Floyd County Jail is partnering with the local National Association on Mental Illness chapter to provide mental health services to their inmates.
The mental health of inmates has been a longstanding concern over the last 10 years, since the closing of Northwest Georgia Regional Hospital in 2011.
Thanks to a $5.2 million earmark in the 2017 special purpose, local option sales tax package, the sheriff’s office has been able to completely renovate the jail medical wing and begin on the new mental health unit.
Work began in January in block W10 in Side Five. The unit will have approximately 60 beds and house mentally ill inmates and arrestees who are coming down from drugs.
“This way they’ll be housed closer to the medical unit if there’s any complications,” said Maj. Allen Pledger, the jail administrator.
Pledger and Sheriff Dave Roberson are working closely with NAMI Rome President Jim Moore and Program Director Bonnie Moore to set up group therapy and support group discussions for the inmates.
First, they plan to start a NAMI Connection recovery support group.
“We haven’t worked out all the logistics, such as what day and how often, but that’ll be upcoming,” Jim Moore said. “The support group is going to address individual issues that are bugging them that are mental health related, and how to live in recovery following release.”
NAMI Connection meetings usually last about an hour and a half and are facilitated by a “peer” — someone who also struggles with mental illness. They’re still trying to figure out who will lead the support groups when the time comes.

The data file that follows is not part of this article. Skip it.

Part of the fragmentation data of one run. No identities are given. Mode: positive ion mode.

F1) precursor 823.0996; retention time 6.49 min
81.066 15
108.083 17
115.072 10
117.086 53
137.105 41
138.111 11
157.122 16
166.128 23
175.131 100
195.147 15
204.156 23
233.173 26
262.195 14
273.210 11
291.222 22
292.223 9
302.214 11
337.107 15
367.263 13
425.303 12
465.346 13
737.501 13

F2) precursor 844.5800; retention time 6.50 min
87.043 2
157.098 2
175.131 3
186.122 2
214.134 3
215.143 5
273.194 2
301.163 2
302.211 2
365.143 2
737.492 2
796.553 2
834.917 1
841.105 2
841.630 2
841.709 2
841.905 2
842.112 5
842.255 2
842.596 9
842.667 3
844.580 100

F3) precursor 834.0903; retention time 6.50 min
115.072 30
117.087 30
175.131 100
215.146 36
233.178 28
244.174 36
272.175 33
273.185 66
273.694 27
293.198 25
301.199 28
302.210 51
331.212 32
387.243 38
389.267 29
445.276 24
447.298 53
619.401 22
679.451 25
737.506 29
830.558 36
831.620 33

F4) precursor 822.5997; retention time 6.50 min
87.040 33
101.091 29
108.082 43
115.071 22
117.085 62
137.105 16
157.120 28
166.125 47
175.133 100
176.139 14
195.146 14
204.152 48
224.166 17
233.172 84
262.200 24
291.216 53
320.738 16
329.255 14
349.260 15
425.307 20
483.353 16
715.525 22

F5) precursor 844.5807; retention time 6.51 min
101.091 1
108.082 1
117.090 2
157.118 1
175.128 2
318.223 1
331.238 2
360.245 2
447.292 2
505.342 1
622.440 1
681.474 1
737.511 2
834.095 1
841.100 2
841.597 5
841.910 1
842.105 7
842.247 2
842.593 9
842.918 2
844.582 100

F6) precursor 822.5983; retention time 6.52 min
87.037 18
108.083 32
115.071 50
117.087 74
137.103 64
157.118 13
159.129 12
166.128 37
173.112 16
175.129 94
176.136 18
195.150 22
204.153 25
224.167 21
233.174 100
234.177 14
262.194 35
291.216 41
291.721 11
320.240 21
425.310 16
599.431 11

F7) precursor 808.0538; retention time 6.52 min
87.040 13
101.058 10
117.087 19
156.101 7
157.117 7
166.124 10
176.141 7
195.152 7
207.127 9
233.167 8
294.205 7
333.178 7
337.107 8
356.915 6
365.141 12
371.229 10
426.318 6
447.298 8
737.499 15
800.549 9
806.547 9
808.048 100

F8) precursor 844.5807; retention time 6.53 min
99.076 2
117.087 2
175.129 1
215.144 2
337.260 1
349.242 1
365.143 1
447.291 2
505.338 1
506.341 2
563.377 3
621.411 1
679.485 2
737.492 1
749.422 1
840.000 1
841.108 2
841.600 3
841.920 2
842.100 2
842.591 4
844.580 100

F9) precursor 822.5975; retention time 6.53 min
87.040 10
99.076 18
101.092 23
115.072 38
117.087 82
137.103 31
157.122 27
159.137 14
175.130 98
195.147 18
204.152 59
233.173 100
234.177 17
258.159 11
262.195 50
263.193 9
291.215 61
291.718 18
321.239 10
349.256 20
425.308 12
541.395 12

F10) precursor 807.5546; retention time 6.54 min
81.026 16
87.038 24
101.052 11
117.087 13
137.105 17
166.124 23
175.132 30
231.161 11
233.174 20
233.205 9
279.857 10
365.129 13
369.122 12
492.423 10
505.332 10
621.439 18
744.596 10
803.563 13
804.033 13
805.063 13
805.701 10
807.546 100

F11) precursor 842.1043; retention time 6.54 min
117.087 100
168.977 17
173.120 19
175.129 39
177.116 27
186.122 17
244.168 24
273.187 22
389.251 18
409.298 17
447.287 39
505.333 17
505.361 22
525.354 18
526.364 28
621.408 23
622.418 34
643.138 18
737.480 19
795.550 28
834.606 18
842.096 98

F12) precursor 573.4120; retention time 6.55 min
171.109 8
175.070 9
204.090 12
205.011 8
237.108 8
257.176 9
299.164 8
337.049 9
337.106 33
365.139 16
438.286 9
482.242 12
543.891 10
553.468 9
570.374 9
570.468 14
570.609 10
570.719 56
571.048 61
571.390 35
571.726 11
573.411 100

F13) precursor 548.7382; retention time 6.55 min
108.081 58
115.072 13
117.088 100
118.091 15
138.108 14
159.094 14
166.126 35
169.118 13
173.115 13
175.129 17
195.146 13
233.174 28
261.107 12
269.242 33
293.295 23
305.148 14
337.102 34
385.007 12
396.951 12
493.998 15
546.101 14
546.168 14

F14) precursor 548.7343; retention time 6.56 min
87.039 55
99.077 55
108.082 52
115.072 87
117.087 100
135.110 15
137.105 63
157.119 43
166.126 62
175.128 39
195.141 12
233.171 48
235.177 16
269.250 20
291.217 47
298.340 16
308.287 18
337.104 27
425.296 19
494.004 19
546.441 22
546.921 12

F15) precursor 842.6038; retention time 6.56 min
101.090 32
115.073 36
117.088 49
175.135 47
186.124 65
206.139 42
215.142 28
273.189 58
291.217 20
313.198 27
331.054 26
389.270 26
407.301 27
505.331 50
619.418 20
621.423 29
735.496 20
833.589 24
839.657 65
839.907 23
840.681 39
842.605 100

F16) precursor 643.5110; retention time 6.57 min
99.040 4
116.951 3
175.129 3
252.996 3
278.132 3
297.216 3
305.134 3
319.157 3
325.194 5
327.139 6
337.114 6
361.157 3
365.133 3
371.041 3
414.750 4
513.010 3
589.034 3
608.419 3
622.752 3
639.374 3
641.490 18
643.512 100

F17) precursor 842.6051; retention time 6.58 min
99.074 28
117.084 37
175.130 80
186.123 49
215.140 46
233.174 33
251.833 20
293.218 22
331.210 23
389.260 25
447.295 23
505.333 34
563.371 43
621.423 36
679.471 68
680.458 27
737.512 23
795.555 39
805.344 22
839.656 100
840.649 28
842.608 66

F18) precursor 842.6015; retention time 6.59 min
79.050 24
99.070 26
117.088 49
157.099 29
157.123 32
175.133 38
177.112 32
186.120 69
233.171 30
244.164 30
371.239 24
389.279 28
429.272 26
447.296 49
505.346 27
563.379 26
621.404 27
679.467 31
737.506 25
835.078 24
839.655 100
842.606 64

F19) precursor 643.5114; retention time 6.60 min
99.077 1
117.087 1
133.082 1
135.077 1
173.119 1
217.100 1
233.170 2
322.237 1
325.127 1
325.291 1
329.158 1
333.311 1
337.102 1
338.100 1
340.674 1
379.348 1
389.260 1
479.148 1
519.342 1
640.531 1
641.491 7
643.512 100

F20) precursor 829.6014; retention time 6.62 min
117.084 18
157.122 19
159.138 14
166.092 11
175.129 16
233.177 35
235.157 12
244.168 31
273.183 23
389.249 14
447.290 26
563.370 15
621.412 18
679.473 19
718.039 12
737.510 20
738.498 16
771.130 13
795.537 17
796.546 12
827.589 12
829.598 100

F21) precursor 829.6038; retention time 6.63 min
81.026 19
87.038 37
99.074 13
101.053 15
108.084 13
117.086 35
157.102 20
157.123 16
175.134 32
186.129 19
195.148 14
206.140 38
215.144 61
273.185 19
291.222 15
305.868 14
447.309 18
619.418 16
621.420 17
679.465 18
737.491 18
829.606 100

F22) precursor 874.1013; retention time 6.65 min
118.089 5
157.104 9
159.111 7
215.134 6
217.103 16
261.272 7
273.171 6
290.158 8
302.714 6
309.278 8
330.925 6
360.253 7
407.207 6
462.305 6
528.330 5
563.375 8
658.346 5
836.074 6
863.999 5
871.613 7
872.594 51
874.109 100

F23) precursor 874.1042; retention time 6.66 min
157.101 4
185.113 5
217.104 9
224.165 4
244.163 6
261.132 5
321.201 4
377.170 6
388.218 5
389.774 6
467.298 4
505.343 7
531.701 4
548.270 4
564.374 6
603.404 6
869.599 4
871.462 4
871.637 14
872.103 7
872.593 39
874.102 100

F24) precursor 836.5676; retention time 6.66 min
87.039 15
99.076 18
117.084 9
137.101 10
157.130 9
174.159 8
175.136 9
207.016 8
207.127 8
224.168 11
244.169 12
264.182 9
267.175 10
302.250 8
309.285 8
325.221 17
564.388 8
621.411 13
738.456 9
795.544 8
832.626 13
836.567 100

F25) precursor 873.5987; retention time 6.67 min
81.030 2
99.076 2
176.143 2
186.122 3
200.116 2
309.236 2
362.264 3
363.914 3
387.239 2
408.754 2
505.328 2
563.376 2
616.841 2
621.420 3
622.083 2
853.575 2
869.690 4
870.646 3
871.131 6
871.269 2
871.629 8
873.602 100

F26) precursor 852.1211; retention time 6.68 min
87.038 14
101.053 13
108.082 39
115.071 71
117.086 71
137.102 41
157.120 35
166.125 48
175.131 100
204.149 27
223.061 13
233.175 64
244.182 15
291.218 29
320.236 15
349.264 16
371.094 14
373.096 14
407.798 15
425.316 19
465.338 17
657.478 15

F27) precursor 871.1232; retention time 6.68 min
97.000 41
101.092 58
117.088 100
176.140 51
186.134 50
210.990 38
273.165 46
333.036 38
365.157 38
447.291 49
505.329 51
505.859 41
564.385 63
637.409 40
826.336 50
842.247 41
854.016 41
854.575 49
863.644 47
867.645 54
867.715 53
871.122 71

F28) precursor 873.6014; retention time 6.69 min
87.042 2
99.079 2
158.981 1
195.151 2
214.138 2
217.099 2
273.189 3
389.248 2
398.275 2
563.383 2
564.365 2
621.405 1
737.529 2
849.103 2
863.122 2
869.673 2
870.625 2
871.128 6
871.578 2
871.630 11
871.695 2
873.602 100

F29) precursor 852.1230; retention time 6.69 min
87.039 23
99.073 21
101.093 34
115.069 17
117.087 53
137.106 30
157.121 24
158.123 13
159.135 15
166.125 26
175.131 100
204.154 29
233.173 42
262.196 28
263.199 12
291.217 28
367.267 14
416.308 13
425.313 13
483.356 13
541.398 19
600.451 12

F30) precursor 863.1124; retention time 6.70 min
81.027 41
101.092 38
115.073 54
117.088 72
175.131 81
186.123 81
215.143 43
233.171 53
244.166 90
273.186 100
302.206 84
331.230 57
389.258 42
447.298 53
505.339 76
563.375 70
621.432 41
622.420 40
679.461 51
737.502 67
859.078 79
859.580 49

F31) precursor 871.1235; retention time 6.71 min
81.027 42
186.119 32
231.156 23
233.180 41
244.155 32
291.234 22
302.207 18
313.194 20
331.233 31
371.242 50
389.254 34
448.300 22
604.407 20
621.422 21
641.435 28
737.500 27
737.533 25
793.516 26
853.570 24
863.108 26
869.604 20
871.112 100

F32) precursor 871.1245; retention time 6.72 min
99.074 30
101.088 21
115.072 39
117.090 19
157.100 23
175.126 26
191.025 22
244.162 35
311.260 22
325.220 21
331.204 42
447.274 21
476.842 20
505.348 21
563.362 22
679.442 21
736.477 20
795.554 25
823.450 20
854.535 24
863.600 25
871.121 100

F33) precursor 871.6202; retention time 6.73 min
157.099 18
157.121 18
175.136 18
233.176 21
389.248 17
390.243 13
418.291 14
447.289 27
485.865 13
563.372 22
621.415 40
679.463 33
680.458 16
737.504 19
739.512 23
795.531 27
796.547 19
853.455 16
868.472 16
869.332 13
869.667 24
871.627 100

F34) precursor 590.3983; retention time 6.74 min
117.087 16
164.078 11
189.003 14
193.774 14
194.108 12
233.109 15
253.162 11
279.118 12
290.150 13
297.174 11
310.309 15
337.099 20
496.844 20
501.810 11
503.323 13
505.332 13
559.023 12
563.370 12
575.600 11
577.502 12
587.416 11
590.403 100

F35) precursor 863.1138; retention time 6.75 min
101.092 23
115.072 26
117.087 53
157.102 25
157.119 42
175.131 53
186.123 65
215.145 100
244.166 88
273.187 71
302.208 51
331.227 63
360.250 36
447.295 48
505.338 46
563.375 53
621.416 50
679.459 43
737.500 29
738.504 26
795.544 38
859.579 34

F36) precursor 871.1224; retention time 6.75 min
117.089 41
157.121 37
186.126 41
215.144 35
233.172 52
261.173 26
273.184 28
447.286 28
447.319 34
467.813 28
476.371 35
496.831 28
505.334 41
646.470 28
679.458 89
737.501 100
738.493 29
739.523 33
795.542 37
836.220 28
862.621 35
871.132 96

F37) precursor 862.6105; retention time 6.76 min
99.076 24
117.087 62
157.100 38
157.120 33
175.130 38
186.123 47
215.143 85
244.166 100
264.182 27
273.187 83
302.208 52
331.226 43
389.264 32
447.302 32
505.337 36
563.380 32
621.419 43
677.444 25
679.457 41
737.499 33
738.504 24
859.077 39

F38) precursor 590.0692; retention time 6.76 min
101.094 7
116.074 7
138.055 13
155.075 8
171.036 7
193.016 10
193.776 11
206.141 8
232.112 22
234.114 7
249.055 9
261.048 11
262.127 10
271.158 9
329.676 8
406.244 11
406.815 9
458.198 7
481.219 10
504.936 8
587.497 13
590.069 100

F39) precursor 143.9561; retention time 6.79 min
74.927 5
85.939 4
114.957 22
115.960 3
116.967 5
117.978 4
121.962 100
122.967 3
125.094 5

Pledger said local Alcoholics Anonymous and Narcotics Anonymous groups also will be coming in to talk to inmates who struggle with addiction.
All inmates also will go through the jail’s new FREED, Floyd Re-Entry Education and Discharge, program. Pledger said FREED helps inmates readjust to normal life following release with the goal of reducing recidivism.
Offender Unit Manager Jen Cronan explained that they actually have a mental health discharge planner who works with each inmate who is released from the unit.
Before release, the planner works with the offender to make sure they have housing and, if they are unemployed, to get benefits such as food stamps.
“Those benefits stop when they come to jail so we need to work to get them restarted when they leave,” Cronan said.
One of the most important items on the discharge checklist is making sure they have a picture ID so they can go to local facilities such as Highland River Center to keep up with their mental health services.
Construction on the mental health unit is on track to finish sometime in June, according to Pledger.
Block W10 will house the more severe cases and W8 will house arrestees who are inebriated and need to come down from any drugs or alcohol.
“They’ve totally gutted W10 and they’re doing a complete remodel with the mental health beds,” Pledger said. “We’re widening the doors in W9 to meet code and be ready for the less severe cases.”
Block W7 will be used as a space for the support group meetings.